But our work is terribly incomplete. There remain whole parts of our region, within our own family, where laws, as well as attitudes sanctioned by state officials, enforce inequality and violence against citizens based on our sexual orientation and gender identity. Regional governments have gone before the United Nations Human Rights Council and justified inaction in protecting the human rights of sexual minorities by indicating the lack of a “political mandate” to do so, appealing in one instance for special human rights conditionalities for small states. Parliaments in my country have increased penalties for intimate sexual relations twice since national independence, which remains a criminal offence in 11 of the 33 states in Latin America, with life imprisonment in two cases. As recently as the 1990s, Barbados passed a law criminalizing same-sex sexual relations previously unregulated in law, and prosecution still continues for private consensual activities. An antidiscrimination statute enacted in Trinidad and Tobago in 2000 explicitly excludes sexual orientation as a protected category. In 2003, a constitutional amendment that included protections against discrimination based on sexual orientation was vetoed by the Guyanese President. And finally, in 2011, a new bill of rights in the Jamaican Constitution exempted existing sexual offences laws from judicial review. In addition, in Belize and Trinidad and Tobago, some existing laws prohibit immigration of homosexuals. In Guyana, some laws make cross-dressing for an improper purpose illegal.

Laws are not the only problem. Jamaica and the Dominican Republic alone recorded over 25 murders of LGBT people in 2011 and 2012, and many more documented cases of bias-related violence. In Jamaica, police officials have dismissed bias-related murders of gay men as intimate partner violence, and in Trinidad and Tobago victims of opportunistic gay dating site crimes refuse to seek justice for fear of revictimization by police. Chronic homelessness among young LGBT people has become a well-documented impact of the confluence of homophobia in children’s homes, families, schools, employment and by neighbours in Kingston, Jamaica, and activists have drawn attention to similar patterns in Castries, St. Lucia and Port of Spain, including targeted use of vagrancy laws by the police. International religious forces descended on Belize to defend its law against buggery, countering a domestic constitutional court challenge. Political leaders have learned to make carefully crafted, promising statements to appease international observers, but these have failed to lead to any meaningful impact in terms of policies protecting the dignity and the rights of persons with different sexual orientation and gender identity.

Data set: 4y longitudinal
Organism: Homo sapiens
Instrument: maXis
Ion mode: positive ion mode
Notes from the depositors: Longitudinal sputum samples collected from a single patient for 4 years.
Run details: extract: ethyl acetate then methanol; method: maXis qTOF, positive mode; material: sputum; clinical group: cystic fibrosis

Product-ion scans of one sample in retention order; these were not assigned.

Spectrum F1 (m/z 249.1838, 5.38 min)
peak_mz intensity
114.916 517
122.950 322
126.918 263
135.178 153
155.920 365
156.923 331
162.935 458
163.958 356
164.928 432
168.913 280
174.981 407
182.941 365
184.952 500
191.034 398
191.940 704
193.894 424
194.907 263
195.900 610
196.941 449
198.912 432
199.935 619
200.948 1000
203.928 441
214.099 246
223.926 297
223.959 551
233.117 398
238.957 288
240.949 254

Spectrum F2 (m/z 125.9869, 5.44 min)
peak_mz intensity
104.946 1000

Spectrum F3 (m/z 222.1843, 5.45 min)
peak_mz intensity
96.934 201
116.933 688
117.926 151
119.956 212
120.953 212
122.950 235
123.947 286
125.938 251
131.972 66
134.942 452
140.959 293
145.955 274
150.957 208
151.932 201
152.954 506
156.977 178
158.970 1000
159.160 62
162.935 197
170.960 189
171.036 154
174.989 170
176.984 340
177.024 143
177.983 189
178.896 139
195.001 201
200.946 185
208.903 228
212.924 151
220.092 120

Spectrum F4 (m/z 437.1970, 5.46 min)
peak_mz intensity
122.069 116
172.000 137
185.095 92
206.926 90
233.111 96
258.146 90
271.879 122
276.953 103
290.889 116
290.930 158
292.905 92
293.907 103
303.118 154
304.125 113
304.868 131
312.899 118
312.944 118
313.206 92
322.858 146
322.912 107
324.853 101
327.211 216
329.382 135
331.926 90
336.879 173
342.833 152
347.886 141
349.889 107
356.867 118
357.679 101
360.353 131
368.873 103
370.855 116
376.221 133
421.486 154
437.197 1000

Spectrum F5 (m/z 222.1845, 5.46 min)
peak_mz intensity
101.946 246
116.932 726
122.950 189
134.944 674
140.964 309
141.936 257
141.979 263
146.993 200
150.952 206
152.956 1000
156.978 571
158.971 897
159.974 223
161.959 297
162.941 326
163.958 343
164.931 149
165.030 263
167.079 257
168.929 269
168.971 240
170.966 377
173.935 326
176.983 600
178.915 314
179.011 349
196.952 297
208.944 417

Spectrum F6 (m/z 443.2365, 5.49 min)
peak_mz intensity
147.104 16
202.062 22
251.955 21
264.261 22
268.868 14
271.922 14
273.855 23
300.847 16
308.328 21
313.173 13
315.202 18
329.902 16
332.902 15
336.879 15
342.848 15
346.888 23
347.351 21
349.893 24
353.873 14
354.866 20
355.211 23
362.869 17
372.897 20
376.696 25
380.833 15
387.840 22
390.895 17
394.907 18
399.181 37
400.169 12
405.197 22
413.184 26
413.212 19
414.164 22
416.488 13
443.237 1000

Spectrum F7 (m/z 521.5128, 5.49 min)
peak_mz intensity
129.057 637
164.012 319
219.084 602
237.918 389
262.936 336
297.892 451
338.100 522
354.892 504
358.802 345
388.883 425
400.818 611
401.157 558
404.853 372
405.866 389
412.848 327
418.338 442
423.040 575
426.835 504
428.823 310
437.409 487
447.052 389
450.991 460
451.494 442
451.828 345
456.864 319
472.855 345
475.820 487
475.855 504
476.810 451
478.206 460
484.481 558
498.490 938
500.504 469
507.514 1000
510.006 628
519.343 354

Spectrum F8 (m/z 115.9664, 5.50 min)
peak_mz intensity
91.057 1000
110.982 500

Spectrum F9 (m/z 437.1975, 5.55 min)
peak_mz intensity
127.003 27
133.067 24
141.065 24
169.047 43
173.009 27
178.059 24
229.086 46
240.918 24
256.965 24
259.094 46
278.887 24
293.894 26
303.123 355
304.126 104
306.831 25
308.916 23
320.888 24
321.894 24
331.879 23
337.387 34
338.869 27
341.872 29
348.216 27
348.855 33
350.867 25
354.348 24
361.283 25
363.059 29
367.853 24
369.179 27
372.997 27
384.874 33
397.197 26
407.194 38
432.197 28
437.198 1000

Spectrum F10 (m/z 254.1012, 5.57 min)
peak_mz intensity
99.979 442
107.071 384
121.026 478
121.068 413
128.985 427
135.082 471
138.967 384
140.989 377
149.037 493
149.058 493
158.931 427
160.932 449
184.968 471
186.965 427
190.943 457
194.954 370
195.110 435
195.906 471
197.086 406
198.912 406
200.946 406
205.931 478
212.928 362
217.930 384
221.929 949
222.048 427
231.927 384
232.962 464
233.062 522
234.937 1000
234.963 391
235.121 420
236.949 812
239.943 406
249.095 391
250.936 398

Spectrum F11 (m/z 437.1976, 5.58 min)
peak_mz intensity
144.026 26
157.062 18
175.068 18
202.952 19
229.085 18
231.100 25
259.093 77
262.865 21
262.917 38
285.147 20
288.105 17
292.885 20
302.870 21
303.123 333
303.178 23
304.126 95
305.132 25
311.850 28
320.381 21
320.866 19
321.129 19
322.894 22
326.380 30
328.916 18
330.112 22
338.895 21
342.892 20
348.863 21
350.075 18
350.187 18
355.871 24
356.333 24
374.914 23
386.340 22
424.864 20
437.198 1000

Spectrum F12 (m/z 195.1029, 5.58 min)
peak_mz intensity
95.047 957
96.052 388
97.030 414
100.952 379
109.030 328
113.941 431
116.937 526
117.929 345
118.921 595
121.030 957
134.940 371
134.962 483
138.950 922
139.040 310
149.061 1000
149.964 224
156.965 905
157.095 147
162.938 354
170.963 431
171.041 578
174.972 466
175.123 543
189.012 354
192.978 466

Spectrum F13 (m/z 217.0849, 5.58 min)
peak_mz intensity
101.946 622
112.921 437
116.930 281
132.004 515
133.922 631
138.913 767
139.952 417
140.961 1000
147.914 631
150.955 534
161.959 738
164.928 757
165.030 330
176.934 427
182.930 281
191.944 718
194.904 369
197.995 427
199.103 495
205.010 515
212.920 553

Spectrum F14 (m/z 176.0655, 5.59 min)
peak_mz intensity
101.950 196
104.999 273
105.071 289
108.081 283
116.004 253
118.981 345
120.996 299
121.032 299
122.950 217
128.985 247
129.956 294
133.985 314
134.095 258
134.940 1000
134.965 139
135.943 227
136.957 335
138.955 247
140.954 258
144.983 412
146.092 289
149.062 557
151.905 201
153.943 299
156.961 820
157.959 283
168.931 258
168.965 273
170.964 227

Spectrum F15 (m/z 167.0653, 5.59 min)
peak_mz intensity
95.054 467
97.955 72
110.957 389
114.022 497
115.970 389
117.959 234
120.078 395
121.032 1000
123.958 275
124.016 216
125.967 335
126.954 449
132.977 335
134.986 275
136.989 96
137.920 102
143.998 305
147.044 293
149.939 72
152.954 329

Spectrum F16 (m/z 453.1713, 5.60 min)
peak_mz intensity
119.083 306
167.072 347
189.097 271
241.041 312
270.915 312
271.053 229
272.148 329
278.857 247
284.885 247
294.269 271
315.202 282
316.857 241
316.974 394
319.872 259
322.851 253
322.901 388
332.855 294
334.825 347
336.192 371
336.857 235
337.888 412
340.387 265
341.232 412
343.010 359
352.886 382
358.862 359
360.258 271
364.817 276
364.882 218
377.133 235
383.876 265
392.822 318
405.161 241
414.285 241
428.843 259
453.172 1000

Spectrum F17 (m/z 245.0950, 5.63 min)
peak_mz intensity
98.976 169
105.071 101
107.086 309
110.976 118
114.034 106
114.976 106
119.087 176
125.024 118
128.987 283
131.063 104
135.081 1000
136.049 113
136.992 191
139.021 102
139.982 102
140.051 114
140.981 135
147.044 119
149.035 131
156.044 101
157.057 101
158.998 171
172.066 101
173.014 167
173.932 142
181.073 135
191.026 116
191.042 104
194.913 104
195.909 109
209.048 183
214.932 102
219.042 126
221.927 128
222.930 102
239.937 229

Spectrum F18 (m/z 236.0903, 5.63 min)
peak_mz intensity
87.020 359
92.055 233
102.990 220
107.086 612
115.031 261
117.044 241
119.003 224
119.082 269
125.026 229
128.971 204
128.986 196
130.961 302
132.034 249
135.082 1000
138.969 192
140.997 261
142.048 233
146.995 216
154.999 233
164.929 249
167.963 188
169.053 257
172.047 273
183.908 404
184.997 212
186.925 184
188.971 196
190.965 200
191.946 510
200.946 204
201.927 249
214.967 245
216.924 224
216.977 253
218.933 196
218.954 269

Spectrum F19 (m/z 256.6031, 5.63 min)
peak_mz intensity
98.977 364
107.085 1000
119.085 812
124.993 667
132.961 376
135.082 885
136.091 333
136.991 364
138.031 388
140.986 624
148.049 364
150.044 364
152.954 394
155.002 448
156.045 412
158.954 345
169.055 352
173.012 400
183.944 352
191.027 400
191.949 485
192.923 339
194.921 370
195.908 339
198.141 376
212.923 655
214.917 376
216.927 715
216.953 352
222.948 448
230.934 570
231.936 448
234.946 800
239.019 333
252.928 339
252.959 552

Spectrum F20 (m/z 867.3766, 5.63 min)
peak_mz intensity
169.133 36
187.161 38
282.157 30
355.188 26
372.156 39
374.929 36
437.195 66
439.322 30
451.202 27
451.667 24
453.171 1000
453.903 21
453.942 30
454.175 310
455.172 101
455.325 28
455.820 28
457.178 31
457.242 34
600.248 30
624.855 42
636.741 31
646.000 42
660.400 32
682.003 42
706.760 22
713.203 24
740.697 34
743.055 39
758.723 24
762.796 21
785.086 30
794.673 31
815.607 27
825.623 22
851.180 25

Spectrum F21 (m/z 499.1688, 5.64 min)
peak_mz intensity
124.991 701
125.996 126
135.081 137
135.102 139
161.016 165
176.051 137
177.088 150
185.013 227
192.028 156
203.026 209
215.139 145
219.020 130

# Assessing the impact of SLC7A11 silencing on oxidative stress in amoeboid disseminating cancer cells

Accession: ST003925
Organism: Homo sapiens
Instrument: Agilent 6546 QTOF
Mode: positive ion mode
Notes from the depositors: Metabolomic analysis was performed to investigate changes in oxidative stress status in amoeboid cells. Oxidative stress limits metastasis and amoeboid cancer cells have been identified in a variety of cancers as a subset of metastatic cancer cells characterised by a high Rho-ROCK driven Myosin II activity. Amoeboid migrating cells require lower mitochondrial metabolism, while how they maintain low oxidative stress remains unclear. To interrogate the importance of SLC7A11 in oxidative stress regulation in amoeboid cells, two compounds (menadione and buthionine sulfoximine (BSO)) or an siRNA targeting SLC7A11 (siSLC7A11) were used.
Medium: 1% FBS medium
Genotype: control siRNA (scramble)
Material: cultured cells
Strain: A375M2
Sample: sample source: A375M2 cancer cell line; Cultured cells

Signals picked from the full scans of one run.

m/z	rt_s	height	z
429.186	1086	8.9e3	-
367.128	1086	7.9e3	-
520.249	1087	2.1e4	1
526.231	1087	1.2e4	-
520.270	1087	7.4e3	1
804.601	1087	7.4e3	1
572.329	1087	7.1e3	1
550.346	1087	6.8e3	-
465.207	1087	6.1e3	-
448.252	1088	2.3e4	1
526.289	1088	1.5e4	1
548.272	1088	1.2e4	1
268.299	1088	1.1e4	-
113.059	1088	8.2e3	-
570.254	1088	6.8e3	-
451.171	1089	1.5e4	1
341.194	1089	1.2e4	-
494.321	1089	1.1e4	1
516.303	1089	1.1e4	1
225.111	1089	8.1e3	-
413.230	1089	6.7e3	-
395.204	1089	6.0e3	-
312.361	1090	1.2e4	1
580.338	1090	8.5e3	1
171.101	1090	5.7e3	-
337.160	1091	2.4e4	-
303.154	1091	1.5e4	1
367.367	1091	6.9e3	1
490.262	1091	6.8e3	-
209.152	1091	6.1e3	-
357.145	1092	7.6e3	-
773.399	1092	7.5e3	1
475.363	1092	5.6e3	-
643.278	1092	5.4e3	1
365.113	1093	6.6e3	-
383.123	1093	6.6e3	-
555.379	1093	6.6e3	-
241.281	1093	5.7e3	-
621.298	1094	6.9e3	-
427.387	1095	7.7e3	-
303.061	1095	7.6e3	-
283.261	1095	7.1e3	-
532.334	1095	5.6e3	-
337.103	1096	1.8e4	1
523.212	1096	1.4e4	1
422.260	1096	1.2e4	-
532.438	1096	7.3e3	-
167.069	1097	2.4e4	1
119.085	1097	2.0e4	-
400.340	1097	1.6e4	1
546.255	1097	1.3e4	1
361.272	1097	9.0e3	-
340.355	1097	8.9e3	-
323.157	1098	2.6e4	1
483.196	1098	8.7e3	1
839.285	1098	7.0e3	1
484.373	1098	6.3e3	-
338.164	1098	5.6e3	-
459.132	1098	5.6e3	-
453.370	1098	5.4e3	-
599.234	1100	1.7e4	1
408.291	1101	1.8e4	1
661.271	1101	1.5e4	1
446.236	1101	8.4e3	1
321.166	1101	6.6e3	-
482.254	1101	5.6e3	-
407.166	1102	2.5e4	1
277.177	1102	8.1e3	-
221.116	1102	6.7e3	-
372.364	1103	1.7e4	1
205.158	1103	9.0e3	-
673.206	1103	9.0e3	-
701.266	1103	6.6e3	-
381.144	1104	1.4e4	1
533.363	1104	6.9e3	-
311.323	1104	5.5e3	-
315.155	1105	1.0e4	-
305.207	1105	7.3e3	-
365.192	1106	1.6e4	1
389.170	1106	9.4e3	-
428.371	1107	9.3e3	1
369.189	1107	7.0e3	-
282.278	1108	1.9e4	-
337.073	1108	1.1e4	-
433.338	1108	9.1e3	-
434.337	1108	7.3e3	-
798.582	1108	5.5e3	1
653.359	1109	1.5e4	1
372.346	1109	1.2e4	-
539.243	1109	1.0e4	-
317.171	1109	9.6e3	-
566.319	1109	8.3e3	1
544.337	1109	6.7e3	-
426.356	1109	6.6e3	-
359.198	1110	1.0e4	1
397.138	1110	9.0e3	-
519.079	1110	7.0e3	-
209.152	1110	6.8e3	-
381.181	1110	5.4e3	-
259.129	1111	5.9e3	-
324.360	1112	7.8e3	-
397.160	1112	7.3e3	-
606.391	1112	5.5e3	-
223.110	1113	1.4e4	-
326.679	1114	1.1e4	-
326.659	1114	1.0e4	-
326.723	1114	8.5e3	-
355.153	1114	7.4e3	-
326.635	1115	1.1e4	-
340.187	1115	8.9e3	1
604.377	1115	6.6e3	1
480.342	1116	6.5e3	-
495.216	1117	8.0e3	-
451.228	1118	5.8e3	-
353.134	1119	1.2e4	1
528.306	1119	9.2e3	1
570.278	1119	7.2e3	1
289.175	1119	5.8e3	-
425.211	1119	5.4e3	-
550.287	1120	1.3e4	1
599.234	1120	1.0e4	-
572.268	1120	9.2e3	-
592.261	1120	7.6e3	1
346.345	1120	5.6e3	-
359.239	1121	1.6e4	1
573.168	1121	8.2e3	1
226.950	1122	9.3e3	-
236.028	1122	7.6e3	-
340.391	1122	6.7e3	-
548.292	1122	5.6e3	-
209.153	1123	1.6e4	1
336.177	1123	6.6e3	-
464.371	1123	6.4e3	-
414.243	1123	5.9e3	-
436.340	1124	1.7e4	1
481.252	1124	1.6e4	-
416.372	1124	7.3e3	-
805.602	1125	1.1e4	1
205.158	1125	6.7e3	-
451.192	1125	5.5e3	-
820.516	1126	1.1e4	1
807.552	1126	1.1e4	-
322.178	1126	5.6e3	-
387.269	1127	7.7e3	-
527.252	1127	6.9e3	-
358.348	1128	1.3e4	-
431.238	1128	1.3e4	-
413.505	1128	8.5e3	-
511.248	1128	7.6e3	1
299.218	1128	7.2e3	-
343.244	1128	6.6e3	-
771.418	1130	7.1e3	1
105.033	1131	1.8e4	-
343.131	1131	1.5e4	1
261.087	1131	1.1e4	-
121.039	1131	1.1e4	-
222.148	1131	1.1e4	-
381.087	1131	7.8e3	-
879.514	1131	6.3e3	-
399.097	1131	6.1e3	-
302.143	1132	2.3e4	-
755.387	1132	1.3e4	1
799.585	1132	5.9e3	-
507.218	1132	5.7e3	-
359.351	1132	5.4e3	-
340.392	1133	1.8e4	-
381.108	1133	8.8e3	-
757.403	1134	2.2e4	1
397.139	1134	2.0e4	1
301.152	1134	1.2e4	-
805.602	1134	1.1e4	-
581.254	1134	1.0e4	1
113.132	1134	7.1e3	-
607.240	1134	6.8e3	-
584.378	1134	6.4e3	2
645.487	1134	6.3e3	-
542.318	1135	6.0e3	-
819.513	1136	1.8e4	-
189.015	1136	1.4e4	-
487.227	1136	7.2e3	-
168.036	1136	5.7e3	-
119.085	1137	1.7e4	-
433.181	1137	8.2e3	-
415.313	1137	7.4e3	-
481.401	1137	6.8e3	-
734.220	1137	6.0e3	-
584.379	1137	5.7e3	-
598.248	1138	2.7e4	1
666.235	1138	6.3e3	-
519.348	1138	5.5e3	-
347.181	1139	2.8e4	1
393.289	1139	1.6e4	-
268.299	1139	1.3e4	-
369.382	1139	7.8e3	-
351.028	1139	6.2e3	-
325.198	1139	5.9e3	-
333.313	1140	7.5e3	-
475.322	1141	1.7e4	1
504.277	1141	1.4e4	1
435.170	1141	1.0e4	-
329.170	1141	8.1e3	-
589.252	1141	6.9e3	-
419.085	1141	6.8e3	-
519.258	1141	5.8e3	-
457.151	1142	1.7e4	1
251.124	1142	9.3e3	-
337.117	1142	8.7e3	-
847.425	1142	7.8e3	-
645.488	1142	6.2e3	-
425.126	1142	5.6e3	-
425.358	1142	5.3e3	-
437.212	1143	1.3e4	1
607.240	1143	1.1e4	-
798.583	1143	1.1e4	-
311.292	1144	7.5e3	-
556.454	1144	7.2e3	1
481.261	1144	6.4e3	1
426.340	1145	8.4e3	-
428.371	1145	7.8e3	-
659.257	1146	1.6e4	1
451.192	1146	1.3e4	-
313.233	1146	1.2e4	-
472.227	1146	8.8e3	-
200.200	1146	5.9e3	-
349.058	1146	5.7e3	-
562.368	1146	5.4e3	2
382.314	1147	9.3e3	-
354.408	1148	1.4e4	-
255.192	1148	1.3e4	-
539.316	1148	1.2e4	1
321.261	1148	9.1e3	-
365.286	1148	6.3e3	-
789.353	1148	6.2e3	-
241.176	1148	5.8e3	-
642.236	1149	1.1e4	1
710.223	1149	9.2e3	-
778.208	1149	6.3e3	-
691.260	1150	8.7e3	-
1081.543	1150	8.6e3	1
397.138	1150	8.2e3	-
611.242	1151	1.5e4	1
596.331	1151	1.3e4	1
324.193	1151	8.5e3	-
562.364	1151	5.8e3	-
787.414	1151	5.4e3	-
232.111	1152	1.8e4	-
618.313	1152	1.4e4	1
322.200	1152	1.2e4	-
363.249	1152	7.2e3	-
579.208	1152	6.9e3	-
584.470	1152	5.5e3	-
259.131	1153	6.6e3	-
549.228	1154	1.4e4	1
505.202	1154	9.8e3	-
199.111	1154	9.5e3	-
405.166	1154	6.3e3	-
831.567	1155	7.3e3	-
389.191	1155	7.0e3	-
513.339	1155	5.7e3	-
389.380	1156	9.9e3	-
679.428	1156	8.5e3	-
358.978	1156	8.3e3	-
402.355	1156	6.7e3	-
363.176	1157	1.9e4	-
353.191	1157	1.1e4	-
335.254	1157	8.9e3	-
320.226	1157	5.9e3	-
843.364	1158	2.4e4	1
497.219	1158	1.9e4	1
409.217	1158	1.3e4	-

We remind States that we, as persons with diverse sexual orientations and gender identities, have the same rights as all persons, and in this context, traditional values often bring a collective harmony in our communities. However, it is important to recall that the same traditional values are also often utilized to justify human rights violations. This impedes the enjoyment of equal conditions and opportunities for a decent life, in a comprehensive context of full exercise of sexual and reproductive rights and of related economic, civil, political, cultural, environmental and other rights.

Thus, it is important that traditional values in our societies be complemented and strengthened in essential consistency with human rights, which are universal, interdependent, mutually reinforcing, indivisible and inviolable. For that reason, States must eradicate public policies, cultural practices, traditions, customs, domestic norms and regulations that distort and contravene the inalienable dignity to which each and every human being is entitled without discrimination on the basis of sexual orientation and gender identity.